The Clinton Herald, Clinton, Iowa

Top News

August 17, 2013

Disney enlists Buzz Lightyear to lure Activision's gamers

LOS ANGELES — An ad for Walt Disney Co.'s new Infinity video-game system features the Pixar characters Buzz Lightyear and Sulley squaring off against a phalanx of movie villains.

Real-world combat moves to toy stores Sunday when Disney, the world's largest entertainment company, introduces Infinity. The system, using technology that combines collectible figures with onscreen play, goes head-to-head with the top-selling "Skylanders" game from Activision Blizzard Inc., the largest independent U.S. video-game publisher.

For Disney Chief Executive Officer Robert Iger, Infinity represents the best shot at reviving his only unprofitable division, an interactive unit that lost $216 million last year. The product will compete with "Skylanders SWAP Force," the next installment in a $1.5 billion franchise that Activision CEO Robert Kotick is counting on as he engineers an $8.17 billion buyout of his largest investor.

"Disney is going to put a lot of marketing dollars into this platform," said Michael Hickey, a Denver-based analyst at Benchmark Co. "They have a treasure chest of intellectual property. They're going to market the hell out of it."

Infinity links collectible figures with game consoles. When players set plastic characters from Disney's "Pirates of the Caribbean" or "Monsters" movies on top of the unit, they appear on screen as game characters and can interact, the first time the company has put characters from different films together in a game. Additional toys and discs, introducing other characters and features, cost $5 to $13.

Infinity's $75 starter kit includes a base unit that connects to consoles such as Sony Corp.'s PlayStation 3, Microsoft Corp.'s Xbox 360 and Nintendo Co.'s Wii U. The Disney game and earlier versions of Skylanders are rated as suitable for children ages 10 and older, according to the Entertainment Software Rating Board.

"We've had our, call it fits and starts in this business, and we think we are due for a hit," Iger said in an Aug. 9 interview with Fox Business Network. "And we believe Infinity is that hit."

Tony Wible, an analyst at Janney Montgomery Scott LLC in Philadelphia, predicts Infinity will lead Disney's interactive unit to a $123 million profit in fiscal 2014.

Under the direction of John Pleasants, co-president of Burbank, California-based Disney's interactive division, the company has cut back on releases of traditional console-based video games. By developing Infinity as a game platform rather than a standalone title, Pleasants is betting he can develop and sell new products at a lower cost than standalone games.

"It's something we'll be able to live on for years and continually add to it," Pleasants said in a interview earlier this year.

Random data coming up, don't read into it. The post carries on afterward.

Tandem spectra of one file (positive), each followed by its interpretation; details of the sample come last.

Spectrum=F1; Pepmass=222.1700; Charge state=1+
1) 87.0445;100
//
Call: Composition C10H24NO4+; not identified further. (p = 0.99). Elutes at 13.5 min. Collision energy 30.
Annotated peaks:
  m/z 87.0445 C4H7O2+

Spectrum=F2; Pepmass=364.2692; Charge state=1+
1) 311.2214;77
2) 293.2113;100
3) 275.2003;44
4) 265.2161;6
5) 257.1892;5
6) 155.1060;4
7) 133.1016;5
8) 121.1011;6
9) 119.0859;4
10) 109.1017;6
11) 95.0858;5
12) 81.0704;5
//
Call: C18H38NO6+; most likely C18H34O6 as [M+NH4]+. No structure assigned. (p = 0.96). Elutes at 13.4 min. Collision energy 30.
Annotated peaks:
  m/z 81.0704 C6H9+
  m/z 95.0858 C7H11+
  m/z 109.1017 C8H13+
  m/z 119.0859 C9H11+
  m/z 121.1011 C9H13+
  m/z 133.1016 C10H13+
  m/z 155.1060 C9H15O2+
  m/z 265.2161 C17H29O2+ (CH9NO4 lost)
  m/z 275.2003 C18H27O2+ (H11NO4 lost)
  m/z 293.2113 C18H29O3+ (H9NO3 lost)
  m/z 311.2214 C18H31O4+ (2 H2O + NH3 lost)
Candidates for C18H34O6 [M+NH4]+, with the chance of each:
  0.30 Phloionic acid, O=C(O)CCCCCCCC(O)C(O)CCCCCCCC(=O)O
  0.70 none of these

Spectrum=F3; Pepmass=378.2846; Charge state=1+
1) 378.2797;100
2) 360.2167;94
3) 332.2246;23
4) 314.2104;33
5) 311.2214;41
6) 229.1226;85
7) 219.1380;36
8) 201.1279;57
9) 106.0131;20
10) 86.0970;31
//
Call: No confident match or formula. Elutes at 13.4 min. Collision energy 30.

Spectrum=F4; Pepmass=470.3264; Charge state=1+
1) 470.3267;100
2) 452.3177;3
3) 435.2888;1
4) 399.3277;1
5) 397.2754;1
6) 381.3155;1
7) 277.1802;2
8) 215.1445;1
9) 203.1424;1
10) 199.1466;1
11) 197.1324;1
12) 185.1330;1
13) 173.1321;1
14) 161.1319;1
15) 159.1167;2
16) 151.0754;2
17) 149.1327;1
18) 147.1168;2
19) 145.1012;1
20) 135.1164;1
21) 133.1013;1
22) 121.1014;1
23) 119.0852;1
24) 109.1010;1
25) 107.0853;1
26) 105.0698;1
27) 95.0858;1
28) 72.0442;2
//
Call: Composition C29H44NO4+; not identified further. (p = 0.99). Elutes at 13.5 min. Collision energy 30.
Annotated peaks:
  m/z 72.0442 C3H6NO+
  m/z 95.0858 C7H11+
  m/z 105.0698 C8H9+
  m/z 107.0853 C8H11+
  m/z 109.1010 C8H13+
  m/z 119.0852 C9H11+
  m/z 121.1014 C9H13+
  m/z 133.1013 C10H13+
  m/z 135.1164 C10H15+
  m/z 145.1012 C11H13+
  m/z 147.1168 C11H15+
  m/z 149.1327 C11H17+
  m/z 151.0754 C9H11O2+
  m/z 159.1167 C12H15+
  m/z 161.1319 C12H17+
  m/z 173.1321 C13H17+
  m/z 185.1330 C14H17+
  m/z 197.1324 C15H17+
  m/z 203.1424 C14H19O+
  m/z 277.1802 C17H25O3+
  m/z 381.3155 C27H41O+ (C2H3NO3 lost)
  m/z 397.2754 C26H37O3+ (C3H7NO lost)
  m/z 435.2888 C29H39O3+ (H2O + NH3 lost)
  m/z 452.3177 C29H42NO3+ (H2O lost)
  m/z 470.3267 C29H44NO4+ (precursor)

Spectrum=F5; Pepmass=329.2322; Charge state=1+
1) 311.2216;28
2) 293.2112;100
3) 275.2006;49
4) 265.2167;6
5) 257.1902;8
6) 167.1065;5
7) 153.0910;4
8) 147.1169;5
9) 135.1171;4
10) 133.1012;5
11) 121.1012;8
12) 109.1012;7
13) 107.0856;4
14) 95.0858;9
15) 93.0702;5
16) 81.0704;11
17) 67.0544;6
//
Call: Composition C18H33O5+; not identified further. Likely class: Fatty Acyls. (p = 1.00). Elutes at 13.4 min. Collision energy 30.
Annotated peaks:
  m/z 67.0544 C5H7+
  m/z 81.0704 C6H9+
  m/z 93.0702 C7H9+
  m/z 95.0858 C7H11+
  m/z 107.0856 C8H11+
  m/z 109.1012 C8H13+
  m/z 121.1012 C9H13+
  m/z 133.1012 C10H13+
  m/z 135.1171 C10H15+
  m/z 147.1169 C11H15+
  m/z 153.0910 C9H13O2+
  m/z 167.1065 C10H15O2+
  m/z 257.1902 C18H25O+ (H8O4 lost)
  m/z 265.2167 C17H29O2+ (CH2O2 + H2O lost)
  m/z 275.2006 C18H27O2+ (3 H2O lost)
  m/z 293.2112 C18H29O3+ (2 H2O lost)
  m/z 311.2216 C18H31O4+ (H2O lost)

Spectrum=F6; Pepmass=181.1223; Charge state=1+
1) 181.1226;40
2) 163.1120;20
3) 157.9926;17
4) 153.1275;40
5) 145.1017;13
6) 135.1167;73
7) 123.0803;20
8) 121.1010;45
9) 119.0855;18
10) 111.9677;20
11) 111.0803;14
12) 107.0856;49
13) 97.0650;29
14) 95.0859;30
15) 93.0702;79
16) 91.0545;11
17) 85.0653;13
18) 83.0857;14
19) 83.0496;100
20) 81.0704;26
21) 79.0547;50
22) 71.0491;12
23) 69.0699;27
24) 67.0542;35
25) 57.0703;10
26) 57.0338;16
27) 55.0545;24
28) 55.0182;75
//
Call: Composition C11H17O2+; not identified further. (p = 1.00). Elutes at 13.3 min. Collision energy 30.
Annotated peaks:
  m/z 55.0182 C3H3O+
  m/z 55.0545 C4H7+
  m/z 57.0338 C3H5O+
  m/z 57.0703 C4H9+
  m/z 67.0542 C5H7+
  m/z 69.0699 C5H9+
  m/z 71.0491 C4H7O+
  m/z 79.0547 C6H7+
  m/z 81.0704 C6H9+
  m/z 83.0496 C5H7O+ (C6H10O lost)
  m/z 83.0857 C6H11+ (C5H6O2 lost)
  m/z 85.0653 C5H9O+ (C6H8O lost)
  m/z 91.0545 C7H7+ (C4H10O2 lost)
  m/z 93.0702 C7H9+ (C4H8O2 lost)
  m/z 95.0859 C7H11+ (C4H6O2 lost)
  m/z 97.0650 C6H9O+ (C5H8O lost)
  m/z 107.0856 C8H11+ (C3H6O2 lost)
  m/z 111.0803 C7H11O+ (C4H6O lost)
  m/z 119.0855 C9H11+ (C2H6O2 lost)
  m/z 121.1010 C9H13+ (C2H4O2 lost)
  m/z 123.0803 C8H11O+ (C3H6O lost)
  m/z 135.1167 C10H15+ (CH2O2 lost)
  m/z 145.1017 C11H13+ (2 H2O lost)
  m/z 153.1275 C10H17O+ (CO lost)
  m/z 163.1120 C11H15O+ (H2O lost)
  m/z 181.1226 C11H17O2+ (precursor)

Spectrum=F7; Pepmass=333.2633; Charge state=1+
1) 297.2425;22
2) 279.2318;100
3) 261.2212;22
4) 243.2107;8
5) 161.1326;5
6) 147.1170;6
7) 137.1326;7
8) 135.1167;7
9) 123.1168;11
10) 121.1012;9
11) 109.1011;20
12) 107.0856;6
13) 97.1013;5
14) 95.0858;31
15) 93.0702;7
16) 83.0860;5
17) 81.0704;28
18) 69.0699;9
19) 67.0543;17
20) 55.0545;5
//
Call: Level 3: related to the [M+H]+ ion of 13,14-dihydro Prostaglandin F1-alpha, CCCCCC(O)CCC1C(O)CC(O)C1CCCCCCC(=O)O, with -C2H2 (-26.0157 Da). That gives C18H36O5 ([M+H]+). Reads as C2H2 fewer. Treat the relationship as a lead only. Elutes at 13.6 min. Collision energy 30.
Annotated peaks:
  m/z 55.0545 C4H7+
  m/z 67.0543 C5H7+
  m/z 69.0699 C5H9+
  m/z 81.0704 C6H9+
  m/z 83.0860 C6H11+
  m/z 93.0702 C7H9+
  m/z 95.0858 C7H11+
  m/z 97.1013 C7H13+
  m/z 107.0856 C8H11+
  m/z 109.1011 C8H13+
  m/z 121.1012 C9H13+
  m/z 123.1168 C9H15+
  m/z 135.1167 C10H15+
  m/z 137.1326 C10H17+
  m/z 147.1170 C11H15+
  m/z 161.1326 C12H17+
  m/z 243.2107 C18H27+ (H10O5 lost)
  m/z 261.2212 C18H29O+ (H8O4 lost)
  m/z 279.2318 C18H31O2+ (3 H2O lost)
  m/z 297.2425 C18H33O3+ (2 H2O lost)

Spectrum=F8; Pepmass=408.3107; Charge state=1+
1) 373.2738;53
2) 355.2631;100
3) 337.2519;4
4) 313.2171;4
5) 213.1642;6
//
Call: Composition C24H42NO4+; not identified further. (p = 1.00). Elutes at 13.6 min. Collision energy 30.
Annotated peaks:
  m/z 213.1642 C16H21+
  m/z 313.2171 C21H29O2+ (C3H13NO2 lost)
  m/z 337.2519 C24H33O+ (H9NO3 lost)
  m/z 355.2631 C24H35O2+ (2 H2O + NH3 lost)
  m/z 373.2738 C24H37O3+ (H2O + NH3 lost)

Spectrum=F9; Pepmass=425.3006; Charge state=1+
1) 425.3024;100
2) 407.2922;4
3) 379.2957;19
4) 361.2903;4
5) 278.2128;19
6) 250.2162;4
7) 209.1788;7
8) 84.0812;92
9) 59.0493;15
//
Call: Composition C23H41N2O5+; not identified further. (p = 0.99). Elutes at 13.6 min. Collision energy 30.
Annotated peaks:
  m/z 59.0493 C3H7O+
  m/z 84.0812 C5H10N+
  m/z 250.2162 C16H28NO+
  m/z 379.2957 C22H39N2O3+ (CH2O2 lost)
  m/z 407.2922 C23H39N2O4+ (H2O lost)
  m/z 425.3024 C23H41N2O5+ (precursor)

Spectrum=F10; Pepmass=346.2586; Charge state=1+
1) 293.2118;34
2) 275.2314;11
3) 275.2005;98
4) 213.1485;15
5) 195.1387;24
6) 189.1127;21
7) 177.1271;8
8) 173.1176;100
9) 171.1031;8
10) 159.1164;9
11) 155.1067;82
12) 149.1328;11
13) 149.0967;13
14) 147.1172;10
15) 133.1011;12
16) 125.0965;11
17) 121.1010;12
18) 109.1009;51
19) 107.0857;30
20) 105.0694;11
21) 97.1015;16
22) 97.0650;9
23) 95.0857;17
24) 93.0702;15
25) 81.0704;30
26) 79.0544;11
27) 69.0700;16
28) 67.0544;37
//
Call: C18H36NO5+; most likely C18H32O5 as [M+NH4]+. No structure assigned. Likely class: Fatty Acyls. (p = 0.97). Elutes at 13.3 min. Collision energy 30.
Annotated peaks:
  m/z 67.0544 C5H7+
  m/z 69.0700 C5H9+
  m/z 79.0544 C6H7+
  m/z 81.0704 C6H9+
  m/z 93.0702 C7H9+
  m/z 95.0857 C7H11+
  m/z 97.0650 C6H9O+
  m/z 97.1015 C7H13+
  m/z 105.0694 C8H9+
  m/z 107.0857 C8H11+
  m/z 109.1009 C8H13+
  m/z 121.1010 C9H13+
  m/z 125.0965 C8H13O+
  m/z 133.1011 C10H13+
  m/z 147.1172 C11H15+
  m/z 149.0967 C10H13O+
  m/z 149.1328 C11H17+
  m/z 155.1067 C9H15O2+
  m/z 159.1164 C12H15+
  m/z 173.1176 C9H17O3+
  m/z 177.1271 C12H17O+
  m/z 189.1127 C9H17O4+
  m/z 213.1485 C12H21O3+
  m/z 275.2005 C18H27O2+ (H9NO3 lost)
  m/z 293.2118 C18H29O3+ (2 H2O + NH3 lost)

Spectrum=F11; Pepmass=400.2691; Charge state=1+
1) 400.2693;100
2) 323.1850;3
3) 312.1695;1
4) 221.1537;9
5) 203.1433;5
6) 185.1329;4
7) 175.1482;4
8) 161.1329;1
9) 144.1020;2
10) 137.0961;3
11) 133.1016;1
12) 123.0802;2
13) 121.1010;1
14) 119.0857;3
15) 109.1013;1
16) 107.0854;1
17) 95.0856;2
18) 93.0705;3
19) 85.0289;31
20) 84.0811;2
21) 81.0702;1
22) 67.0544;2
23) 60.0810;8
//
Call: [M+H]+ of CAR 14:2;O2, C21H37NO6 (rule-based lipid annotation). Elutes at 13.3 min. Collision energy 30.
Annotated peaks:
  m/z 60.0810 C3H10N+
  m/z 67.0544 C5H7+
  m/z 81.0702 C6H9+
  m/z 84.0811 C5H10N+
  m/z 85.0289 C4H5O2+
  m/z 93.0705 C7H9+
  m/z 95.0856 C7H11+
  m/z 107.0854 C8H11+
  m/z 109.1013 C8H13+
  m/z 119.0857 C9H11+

Kotick is working to defend a product that allowed Santa Monica, Calif.-based Activision to buck declining industry software sales and increase revenue 2.1 percent to $4.86 billion last year. He's relying on "Skylanders" earnings to help repurchase most of the 61 percent stake in his company held by Paris-based Vivendi SA.

"Skylanders" is the top-selling video-game title this year in North America and Europe, including toys and accessories, according to Activision. The company will increase marketing outlays this year to meet the Infinity challenge, said Eric Hirshberg, who runs Activision's publishing unit.

"While this genre we've created will face more direct competition than ever before, every indicator tells us that 'Skylanders' franchise is solidly on the rise and has both the cultural momentum and the product innovation to keep it that way," Hirshberg said in an Aug. 1 conference call.

The "Skylanders SWAP Force" starter kit costs $75, with more characters priced at $15 each. Retailers have committed at least 25 percent more space to the Oct. 13 "Skylanders" release compared with last year, Hirshberg said.

Hickey, who recommends buying Activision shares, forecasts Infinity will produce sales of $200 million for Disney this year, while he's predicting $500 million for "Skylanders," an increase from $350 million in 2012.

While both products primarily target boys, Infinity will have broader appeal, including girls and adults who want to collect the figures, said Michael Pachter, an analyst at Wedbush Securities Inc. in Los Angeles.

 "Infinity is more of a toy customer, 'Skylanders' is more a game customer," Pachter, who has an outperform rating on Activision, said in an interview.

Target Corp. and Amazon.com Inc., have been taking Infinity orders for months. GameStop Corp., the largest video-game retailer, has dedicated space in its stores for Infinity toys and is working with Disney on promotions such as a free magazine for early buyers, according to Kristin Djurdjulov, a vice president for marketing at the Grapevine, Texas-based company.